It’s been a tough few years, but real estate agents have reason to be optimistic.
Population growth and improved economic conditions—at least in certain areas of the country— mean the future of the real estate industry looks bright.
The market will be fueled by strong employment in the retail, office, and industrial sectors. Strong demand for apartments is anticipated, and housing construction is expected to be robust.
The following markets will almost certainly see expansion in 2013. This means that you, as a licensed real estate professional, will have the opportunity to do well if you happen to be in any of them.
San Francisco. California’s unemployment dipped below 10 percent in November for the first time in four years and continued to drop even lower in the Bay Area. Businesses are moving to the downtown area after a multi-year trend that took them to the suburbs. This renewed inner-city activity is bolstered by San Francisco’s excellent transit systems. Growth in the City by the Bay is driven by a healthy employment rate in high-tech sectors.
New York City. Hurricane Sandy’s devastation notwithstanding, the Big Apple is a good investment for 2013. Investors are wary of a run-up in prices, but growth is due to strong job prospects for New Yorkers in the burgeoning healthcare and education sectors, as well as in the service industry.
San Jose. As in previous years, San Jose is a market to watch because it’s a technology corridor to the broader Silicon Valley. More than 6,600 technology companies are based here, employing 225,000. And all those folks gotta live somewhere. Permits for single-family homes in San Jose rose from 830 to 1,284 from 2011 to 2012, a 55 percent jump. And a recent study by PricewaterhouseCoopers and the Urban Land Institute put San Jose third in the nation for development prospects and second in new home construction.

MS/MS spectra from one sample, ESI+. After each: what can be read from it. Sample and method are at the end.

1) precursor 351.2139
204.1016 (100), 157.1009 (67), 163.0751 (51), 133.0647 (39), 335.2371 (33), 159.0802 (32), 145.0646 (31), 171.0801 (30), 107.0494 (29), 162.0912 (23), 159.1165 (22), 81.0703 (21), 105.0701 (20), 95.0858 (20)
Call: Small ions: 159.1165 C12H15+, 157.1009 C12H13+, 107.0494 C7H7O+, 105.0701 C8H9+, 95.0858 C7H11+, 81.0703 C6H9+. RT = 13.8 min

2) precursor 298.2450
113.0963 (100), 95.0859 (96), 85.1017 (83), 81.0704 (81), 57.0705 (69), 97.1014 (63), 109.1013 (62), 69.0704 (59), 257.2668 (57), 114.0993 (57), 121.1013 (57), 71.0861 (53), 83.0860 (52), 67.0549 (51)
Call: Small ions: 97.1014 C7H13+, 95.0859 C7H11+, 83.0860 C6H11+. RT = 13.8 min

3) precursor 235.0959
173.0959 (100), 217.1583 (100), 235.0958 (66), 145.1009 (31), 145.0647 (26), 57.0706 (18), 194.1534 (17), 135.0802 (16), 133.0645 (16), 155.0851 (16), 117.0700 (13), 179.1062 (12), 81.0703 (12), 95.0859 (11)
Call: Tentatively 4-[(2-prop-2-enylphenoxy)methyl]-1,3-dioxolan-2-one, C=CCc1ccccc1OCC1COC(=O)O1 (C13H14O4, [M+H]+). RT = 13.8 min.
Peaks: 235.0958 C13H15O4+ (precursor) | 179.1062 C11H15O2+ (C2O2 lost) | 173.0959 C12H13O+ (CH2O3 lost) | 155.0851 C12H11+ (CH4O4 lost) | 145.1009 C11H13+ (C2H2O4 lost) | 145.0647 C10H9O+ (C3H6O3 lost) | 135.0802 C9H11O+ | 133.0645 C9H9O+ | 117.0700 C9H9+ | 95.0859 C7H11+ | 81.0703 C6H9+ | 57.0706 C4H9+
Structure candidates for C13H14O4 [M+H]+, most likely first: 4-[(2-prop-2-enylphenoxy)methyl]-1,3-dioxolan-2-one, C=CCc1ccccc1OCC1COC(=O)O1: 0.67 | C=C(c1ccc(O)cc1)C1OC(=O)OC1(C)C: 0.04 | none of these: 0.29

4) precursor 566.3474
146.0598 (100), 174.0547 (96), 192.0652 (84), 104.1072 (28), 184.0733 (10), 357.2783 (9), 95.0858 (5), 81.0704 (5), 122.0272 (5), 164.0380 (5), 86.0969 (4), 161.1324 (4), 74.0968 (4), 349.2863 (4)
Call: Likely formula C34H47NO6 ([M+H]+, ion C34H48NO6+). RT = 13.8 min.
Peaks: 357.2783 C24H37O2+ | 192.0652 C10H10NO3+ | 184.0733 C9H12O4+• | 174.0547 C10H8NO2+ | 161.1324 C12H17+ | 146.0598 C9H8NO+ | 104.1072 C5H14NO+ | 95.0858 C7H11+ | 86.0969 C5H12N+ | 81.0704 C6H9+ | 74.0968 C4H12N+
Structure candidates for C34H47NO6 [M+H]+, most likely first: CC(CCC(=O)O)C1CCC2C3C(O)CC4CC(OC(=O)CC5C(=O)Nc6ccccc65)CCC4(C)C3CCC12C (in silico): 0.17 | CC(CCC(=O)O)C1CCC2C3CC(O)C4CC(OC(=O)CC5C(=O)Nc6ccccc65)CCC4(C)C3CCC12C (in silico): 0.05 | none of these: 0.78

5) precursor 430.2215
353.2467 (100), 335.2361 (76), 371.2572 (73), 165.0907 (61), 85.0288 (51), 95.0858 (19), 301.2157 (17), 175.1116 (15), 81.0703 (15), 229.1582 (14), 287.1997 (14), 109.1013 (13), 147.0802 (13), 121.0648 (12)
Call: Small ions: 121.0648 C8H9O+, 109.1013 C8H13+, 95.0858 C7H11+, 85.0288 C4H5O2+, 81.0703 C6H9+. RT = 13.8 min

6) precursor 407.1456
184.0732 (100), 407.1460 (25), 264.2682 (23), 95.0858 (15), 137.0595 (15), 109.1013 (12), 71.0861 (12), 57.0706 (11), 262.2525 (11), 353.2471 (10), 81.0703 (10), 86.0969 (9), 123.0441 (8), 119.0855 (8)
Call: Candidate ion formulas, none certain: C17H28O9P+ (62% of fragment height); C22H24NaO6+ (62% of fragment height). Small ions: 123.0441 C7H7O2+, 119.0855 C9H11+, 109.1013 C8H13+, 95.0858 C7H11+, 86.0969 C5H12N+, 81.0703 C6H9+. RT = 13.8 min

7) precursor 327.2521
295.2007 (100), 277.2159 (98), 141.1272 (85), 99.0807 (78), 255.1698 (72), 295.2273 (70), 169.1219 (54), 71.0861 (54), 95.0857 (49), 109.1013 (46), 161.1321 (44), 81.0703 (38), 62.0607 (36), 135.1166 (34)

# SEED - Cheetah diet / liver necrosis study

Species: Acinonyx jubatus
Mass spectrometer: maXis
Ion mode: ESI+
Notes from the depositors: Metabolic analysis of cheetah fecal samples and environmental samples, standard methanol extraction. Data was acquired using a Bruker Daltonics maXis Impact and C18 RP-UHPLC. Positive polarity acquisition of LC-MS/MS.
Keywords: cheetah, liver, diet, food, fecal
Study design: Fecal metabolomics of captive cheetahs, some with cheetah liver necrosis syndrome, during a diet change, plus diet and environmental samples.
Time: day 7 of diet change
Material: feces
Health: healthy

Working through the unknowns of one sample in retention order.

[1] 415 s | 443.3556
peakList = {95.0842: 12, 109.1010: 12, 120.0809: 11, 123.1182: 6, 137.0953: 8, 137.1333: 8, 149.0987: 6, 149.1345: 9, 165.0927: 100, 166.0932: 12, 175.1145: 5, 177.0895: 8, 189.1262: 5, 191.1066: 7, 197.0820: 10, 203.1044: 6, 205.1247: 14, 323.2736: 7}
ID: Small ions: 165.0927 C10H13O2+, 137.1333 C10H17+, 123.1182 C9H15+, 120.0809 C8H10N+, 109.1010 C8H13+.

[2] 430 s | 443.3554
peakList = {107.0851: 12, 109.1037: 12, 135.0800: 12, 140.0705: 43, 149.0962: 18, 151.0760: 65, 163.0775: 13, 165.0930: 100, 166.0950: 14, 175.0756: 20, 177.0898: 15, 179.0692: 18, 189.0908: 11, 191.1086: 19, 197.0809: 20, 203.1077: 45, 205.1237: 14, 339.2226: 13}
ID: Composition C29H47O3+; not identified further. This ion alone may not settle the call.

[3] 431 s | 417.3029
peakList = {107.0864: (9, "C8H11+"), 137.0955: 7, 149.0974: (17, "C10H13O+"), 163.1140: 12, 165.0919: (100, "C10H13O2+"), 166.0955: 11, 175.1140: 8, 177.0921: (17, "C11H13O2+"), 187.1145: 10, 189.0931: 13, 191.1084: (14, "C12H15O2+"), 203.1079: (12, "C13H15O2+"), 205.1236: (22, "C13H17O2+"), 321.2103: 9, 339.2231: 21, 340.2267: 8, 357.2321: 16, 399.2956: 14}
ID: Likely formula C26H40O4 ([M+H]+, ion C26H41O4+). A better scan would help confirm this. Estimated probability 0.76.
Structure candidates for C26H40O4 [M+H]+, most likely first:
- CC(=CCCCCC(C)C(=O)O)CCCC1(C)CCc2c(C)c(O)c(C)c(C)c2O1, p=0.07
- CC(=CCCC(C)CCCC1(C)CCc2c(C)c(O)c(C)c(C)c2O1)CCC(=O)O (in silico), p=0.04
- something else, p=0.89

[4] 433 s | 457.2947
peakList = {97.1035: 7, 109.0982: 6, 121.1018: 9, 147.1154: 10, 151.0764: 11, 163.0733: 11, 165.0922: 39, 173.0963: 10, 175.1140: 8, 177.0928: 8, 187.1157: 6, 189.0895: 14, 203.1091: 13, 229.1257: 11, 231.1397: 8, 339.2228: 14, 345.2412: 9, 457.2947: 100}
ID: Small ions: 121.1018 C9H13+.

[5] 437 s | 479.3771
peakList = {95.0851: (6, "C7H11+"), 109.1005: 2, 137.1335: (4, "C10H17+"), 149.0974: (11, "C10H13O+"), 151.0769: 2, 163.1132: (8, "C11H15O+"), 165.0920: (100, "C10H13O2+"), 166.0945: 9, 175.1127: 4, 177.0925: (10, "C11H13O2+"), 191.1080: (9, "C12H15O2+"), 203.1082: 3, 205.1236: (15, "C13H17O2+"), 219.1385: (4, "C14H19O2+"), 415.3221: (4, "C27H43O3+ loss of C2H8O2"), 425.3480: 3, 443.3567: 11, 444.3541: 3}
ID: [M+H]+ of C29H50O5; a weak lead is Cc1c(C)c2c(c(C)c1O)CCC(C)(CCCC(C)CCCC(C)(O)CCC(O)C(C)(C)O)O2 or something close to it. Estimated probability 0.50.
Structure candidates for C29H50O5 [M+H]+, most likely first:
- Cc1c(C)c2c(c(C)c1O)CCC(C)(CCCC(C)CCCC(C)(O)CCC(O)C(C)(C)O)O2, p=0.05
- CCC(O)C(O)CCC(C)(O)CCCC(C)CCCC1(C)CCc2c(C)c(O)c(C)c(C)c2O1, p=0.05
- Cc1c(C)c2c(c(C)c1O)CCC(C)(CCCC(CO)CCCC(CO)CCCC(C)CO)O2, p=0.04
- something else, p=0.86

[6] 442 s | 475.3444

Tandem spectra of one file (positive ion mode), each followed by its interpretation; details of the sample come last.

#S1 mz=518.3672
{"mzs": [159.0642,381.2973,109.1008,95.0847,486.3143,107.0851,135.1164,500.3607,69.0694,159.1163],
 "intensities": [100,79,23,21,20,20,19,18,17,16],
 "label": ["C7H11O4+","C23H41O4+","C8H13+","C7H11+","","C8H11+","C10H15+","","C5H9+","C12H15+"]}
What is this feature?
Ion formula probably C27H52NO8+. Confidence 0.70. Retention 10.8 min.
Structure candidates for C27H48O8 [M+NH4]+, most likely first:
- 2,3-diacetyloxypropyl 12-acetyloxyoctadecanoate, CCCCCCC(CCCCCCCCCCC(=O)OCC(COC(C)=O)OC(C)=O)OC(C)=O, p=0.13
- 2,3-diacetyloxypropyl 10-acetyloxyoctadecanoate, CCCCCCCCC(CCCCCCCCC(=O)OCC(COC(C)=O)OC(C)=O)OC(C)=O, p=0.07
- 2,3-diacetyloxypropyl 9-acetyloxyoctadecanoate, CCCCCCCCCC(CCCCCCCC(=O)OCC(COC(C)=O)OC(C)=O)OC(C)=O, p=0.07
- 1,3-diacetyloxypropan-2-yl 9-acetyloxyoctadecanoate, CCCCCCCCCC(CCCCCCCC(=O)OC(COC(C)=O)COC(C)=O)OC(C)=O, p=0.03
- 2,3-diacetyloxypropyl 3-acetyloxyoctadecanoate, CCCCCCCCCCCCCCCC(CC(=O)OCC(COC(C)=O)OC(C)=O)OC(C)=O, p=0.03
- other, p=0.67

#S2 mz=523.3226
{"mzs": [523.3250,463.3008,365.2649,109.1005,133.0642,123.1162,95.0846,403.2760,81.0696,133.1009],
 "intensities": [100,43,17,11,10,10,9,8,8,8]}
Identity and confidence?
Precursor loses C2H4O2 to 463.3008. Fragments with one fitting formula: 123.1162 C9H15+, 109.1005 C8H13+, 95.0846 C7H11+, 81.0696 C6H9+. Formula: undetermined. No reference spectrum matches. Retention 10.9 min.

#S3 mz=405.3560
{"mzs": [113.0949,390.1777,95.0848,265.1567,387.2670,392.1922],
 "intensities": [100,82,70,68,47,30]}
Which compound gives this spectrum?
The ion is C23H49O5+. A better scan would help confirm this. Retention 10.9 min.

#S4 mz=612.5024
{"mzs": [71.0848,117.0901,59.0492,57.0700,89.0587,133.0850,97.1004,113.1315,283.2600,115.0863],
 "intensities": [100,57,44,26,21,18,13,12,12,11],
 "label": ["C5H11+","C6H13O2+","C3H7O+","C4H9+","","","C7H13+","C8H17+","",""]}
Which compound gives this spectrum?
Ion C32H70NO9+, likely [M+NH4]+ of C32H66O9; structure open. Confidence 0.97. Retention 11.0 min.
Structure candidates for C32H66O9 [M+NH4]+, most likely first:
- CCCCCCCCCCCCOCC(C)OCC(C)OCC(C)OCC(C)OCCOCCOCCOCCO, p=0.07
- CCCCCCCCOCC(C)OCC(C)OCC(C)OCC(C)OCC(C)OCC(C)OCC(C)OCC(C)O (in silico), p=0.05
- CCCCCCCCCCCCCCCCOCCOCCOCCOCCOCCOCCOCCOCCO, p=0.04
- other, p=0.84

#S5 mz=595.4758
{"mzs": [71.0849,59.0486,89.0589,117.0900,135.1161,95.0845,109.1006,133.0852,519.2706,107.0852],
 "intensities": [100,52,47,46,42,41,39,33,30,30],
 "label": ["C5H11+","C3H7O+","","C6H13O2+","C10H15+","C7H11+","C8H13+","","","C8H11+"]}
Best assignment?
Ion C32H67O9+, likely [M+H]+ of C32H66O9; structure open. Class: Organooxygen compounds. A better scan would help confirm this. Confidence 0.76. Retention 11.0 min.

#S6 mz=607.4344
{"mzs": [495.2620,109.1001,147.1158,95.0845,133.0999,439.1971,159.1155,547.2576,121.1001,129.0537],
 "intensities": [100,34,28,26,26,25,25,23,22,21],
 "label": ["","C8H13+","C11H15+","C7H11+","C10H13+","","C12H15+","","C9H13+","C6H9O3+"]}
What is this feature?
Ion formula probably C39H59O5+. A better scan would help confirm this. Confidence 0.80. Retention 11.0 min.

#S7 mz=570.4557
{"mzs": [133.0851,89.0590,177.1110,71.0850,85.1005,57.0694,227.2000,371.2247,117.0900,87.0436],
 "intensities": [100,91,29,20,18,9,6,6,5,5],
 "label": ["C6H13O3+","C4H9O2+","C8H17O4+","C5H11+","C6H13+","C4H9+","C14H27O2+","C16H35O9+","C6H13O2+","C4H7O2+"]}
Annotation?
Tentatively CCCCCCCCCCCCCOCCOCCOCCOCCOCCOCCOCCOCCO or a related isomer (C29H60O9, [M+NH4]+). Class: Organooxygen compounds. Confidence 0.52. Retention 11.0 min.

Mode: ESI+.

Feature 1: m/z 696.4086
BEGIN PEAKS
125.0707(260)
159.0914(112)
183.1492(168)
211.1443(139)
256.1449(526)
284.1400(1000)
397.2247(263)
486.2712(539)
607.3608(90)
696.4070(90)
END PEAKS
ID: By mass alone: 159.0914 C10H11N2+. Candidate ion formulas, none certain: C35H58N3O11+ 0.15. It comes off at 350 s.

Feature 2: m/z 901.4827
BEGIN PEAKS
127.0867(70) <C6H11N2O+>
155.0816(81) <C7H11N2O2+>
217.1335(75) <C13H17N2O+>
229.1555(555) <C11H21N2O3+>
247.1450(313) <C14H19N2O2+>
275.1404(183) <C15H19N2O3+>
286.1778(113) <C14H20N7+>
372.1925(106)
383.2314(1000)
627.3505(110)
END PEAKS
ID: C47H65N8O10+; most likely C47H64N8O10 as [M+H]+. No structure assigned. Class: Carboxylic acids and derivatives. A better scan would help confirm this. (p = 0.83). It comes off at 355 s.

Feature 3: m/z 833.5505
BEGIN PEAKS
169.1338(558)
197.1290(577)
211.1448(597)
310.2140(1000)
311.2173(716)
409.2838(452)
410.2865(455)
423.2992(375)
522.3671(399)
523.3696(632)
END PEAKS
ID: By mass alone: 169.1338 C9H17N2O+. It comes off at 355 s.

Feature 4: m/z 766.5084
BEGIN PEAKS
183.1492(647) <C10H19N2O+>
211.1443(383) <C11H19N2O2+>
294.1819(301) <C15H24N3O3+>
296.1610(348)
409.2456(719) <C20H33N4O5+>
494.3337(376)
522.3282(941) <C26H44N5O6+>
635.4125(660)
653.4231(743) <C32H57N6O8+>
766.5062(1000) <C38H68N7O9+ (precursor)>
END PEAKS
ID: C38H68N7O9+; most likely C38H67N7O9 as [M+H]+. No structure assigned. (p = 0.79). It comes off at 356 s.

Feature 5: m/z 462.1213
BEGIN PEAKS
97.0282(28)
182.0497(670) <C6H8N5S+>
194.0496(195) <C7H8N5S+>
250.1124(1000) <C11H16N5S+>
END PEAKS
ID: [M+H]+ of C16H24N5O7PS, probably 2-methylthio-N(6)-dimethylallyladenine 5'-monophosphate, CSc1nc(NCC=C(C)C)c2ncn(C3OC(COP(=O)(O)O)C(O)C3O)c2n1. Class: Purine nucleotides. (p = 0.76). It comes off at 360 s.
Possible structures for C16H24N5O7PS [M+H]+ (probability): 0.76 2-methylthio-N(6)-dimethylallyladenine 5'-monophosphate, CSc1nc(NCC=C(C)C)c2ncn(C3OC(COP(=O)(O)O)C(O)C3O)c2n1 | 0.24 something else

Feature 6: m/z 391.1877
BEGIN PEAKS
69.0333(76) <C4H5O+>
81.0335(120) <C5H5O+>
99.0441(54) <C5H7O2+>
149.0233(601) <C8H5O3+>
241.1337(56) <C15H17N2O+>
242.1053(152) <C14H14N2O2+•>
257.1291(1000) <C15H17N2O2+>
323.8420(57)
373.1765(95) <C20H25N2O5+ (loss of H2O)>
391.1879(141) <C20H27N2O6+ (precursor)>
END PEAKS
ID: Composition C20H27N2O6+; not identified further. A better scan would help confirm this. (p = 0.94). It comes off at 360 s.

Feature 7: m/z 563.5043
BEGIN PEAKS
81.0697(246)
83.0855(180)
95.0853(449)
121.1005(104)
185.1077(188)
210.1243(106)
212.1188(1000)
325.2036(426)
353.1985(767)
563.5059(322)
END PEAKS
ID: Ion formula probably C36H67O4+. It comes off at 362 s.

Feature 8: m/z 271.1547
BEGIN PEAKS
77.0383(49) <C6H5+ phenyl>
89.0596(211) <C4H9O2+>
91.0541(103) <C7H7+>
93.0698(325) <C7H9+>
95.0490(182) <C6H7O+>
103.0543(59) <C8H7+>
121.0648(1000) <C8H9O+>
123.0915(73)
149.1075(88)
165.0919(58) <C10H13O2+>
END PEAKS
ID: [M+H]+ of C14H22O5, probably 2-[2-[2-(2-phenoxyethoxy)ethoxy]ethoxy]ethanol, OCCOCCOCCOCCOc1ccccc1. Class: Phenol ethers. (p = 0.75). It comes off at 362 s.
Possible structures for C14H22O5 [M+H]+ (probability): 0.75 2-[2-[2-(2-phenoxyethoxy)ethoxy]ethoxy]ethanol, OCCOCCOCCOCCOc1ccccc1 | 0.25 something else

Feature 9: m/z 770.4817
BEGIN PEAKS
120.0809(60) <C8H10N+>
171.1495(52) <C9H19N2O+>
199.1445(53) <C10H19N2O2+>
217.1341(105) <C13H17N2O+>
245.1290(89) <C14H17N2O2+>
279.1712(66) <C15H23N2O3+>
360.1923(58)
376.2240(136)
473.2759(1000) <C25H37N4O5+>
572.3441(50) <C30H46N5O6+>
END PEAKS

Austin. With a 2.3 percent population bump from the echo-boomer sector expected next year and a continuing trend of wooing investors, commercial real estate in Austin looks strong for 2013. Hotels and apartments are sprouting up all over the place, and office and industrial developments are following suit. Single-family home inventories are at historically low levels, and home prices have risen 2.9 percent from 2011 to 2012—the seventh-highest increase in major metropolitan areas in America.
Houston. Here’s another Texan success story, with strong employment in the energy sector driving real estate growth. During the housing boom, Houston was somewhat immune to the soaring prices and saturated market, so the city came through the bust relatively unscathed. An influx of 76,000 jobs in 2013 (a 2.8 percent year-over-year gain), coupled with Houston’s low inventory of available homes, means prices will increase.
Boston. Boston’s developing high technology and biomedical research industries are boosting employment prospects and, consequently, more investor interest in the area.
Seattle. Silicon Valley is well known for software development, but Seattle is another high tech epicenter. The city’s gross metropolitan product was $231 billion in 2010, making it the 12th largest metropolitan economy in the United States. Technology, Internet, and “green” companies continue to stream into Seattle, keeping its investment profile high.
Washington, D.C. Commercial real estate prices have appreciated in the nation’s capital since the real estate meltdown. Many industry observers now say D.C. investments are recession-proof.